Gov. Paul LePage’s biennial budget has been released for only a matter of days and already we are hearing the usual moans from those opposed to change. From Democrats in the state legislature to municipal money grabbers around the state, the opposition to progress is well underway.
While no budget is perfect, the biennial budget released last Friday has many reasons to earn the support of Maine taxpayers. Here’s why:
Repealing the General Assistance Program – For far too long this well-meaning program has been allowed to grow into a required albatross on both state and municipal budgets. It has also become an attractive program for abusers of Maine’s already out of control welfare system. While those who oppose repealing GA will try to make the claim that this will unduly place a burden on property tax payers, the reality is that the state is releasing municipalities from mandated obligations. Free from the shackles of the state, local communities will be in control of their own budgets and will be able to self-determine how and to whom their dollars are best spent. Ultimately, the move to repeal GA will not only reduce municipal spending, it also shreds $12 million from the state budget.
Income tax reduction – While many of us would like to see the income tax repealed altogether and applaud Gov. LePage for having both the vision and guts to push for these reforms in his previous budget proposals, a two-year plan to create a flat income tax rate of 2.75 percent that is paid by all should be an achievable step towards that goal, creating a level playing field for all through its application. While the plan does include the insidious 3 percent surtax that fleeced voters in Maine last November, the surtax is applied to all Mainers while still reducing the overall tax burden on individuals and families.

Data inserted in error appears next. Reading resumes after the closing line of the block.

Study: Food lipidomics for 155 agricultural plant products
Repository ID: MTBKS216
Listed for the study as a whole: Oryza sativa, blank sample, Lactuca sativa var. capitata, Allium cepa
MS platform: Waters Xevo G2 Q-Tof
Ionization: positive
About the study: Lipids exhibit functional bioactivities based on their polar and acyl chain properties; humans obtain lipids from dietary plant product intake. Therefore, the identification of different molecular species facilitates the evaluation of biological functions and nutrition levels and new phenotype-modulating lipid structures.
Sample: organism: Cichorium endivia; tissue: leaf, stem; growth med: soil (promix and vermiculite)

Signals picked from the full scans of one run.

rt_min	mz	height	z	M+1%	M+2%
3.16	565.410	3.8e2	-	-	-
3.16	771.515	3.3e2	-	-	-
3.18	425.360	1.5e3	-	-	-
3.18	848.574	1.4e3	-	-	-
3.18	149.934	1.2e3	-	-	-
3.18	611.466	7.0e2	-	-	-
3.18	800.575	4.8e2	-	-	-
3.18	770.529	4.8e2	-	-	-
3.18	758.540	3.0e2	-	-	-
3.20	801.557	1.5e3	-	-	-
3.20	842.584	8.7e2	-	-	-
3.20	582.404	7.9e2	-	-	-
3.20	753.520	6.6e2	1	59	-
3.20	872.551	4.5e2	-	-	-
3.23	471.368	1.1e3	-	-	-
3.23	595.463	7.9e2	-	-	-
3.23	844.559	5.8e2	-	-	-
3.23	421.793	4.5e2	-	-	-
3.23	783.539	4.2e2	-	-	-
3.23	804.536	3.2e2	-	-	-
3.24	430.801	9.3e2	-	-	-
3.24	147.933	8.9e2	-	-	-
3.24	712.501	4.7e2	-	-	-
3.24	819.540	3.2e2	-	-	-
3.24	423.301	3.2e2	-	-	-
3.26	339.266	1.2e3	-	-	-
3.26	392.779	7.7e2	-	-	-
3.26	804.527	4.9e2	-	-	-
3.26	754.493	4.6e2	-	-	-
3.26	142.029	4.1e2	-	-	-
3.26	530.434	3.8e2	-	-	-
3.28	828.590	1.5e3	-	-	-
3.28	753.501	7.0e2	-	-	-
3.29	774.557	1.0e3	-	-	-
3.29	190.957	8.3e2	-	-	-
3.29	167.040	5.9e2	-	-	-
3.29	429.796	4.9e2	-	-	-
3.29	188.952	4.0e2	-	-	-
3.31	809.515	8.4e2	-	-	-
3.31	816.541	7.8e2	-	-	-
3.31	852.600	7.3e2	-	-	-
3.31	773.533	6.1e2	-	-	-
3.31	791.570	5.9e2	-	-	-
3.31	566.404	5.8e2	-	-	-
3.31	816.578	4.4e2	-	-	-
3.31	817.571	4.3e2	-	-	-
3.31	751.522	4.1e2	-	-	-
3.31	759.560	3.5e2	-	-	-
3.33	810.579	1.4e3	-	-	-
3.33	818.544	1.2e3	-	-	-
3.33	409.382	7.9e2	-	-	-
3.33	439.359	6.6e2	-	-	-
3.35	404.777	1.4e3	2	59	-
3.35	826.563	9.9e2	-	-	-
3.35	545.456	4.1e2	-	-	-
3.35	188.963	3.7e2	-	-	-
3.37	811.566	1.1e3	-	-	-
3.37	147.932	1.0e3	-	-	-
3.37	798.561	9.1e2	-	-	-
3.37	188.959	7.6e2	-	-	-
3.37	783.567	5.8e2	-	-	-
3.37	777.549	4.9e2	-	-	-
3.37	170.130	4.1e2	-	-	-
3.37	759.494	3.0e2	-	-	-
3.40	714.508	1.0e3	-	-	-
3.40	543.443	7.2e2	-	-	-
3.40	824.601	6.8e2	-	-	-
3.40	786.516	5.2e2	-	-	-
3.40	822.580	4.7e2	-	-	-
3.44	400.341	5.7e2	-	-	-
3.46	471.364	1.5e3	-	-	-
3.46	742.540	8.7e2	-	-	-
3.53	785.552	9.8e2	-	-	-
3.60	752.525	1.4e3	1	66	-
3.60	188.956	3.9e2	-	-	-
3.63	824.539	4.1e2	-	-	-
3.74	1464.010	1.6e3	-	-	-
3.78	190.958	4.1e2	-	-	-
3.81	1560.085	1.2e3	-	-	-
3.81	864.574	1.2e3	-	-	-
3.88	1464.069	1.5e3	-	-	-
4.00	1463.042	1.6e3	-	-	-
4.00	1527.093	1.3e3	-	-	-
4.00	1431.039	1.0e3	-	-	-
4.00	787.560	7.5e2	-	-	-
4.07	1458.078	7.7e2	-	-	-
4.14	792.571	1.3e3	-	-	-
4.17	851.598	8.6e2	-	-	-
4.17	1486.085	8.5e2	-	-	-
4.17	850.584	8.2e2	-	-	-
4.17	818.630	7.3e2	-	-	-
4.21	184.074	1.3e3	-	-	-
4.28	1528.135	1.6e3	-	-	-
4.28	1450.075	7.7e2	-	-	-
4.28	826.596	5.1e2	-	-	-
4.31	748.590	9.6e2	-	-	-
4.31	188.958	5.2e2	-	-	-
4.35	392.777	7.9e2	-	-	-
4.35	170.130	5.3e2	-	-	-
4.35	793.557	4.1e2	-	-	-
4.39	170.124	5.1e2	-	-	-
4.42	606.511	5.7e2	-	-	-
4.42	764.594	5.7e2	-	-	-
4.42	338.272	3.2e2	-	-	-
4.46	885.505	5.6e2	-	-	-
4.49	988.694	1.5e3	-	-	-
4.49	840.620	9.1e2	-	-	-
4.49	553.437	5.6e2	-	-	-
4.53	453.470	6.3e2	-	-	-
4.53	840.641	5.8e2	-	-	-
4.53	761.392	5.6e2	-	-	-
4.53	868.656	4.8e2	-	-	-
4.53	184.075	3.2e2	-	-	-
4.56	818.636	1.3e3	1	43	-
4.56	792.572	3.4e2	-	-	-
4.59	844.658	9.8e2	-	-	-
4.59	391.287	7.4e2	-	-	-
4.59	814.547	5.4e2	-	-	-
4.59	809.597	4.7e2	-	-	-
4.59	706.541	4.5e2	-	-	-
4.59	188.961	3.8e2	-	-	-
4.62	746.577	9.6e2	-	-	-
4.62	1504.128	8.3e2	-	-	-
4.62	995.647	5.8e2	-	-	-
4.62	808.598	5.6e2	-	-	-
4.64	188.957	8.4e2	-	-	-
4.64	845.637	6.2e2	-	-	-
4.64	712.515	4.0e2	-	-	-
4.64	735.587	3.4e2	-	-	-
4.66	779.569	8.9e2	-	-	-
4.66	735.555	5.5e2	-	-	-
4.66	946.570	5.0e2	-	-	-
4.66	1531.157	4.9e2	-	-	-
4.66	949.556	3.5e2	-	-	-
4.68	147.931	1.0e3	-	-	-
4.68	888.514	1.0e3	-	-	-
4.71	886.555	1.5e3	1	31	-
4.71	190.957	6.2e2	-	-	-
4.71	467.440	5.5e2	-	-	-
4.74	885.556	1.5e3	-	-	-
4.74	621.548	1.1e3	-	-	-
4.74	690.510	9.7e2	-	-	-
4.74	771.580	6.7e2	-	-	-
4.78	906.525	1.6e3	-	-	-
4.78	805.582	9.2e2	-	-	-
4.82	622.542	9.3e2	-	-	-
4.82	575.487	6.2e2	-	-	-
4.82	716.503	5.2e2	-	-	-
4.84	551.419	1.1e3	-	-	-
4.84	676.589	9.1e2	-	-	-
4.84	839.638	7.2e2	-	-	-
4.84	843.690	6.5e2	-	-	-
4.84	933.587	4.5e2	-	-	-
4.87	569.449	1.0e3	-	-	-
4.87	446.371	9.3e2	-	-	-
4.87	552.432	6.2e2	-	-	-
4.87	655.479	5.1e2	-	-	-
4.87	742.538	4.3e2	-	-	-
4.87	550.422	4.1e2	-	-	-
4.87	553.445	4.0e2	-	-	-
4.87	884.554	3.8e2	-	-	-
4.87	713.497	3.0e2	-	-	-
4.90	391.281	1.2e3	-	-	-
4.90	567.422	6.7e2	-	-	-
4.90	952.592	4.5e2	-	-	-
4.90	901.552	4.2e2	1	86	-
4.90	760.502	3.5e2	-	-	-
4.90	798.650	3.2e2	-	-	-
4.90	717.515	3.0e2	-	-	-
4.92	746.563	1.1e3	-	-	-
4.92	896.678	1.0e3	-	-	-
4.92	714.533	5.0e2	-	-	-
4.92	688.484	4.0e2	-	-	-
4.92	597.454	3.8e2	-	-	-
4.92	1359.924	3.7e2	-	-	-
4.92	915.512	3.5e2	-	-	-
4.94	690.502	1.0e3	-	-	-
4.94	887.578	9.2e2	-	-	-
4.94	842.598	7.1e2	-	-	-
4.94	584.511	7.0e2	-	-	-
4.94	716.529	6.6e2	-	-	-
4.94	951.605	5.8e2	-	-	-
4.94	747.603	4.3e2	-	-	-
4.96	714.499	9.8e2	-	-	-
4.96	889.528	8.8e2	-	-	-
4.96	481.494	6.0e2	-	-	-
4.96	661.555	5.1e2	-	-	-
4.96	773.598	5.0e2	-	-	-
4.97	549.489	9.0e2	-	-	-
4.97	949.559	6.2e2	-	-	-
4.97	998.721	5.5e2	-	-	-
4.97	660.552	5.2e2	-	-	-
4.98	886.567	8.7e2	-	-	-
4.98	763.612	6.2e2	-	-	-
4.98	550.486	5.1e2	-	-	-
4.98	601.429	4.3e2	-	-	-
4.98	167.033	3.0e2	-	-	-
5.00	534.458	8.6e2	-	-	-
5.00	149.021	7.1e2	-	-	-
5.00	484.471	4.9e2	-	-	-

School administration – Last fall, the people who voted to pass Question 2 sent a clear message that they wanted school funding to be spent in the classroom. With this budget, it’s time for municipalities to put their money where their mouth is. A change in the school funding formula will repeal the component of the EPS model that calculates each school system’s appropriate cost of “system administration,” thereby eliminating any state subsidy for costs associated with the superintendent’s office. At the same time that the state eliminates this funding, authority is granted for communities to hire a single superintendent through inter-local agreements. If local control is desired and communities want more dollars directed to the classroom rather than administration, this is a step in the right direction.
A new school funding model with a single, statewide teachers’ contract – The farther north you go in Maine, the greater the disparity between various teacher pay contracts become. Currently, individual school districts spend millions of dollars negotiating hundreds of teachers’ contracts. A new funding model coupled with a statewide teachers’ contract would not only put those millions back into the classroom, but also allow good teachers to remain in the districts of their choice rather than flood only to certain areas of the state based on pay.
Change to lifetime TANF benefits – LePage’s budget changes the lifetime cap on TANF benefits from 60 to 36 months. Considering that 36 months is three years, this one speaks for itself. Other changes include a ban on benefits for those convicted of a drug felony, ensuring that state dollars are targeting those Mainers who need it the most.
Hopefully legislators in Augusta will give serious consideration to the proposals put forward by the governor in this biennial budget. A holistic presentation of incremental progress towards tax relief and fiscal responsibility has been presented here, and that is the lens through which it should be viewed.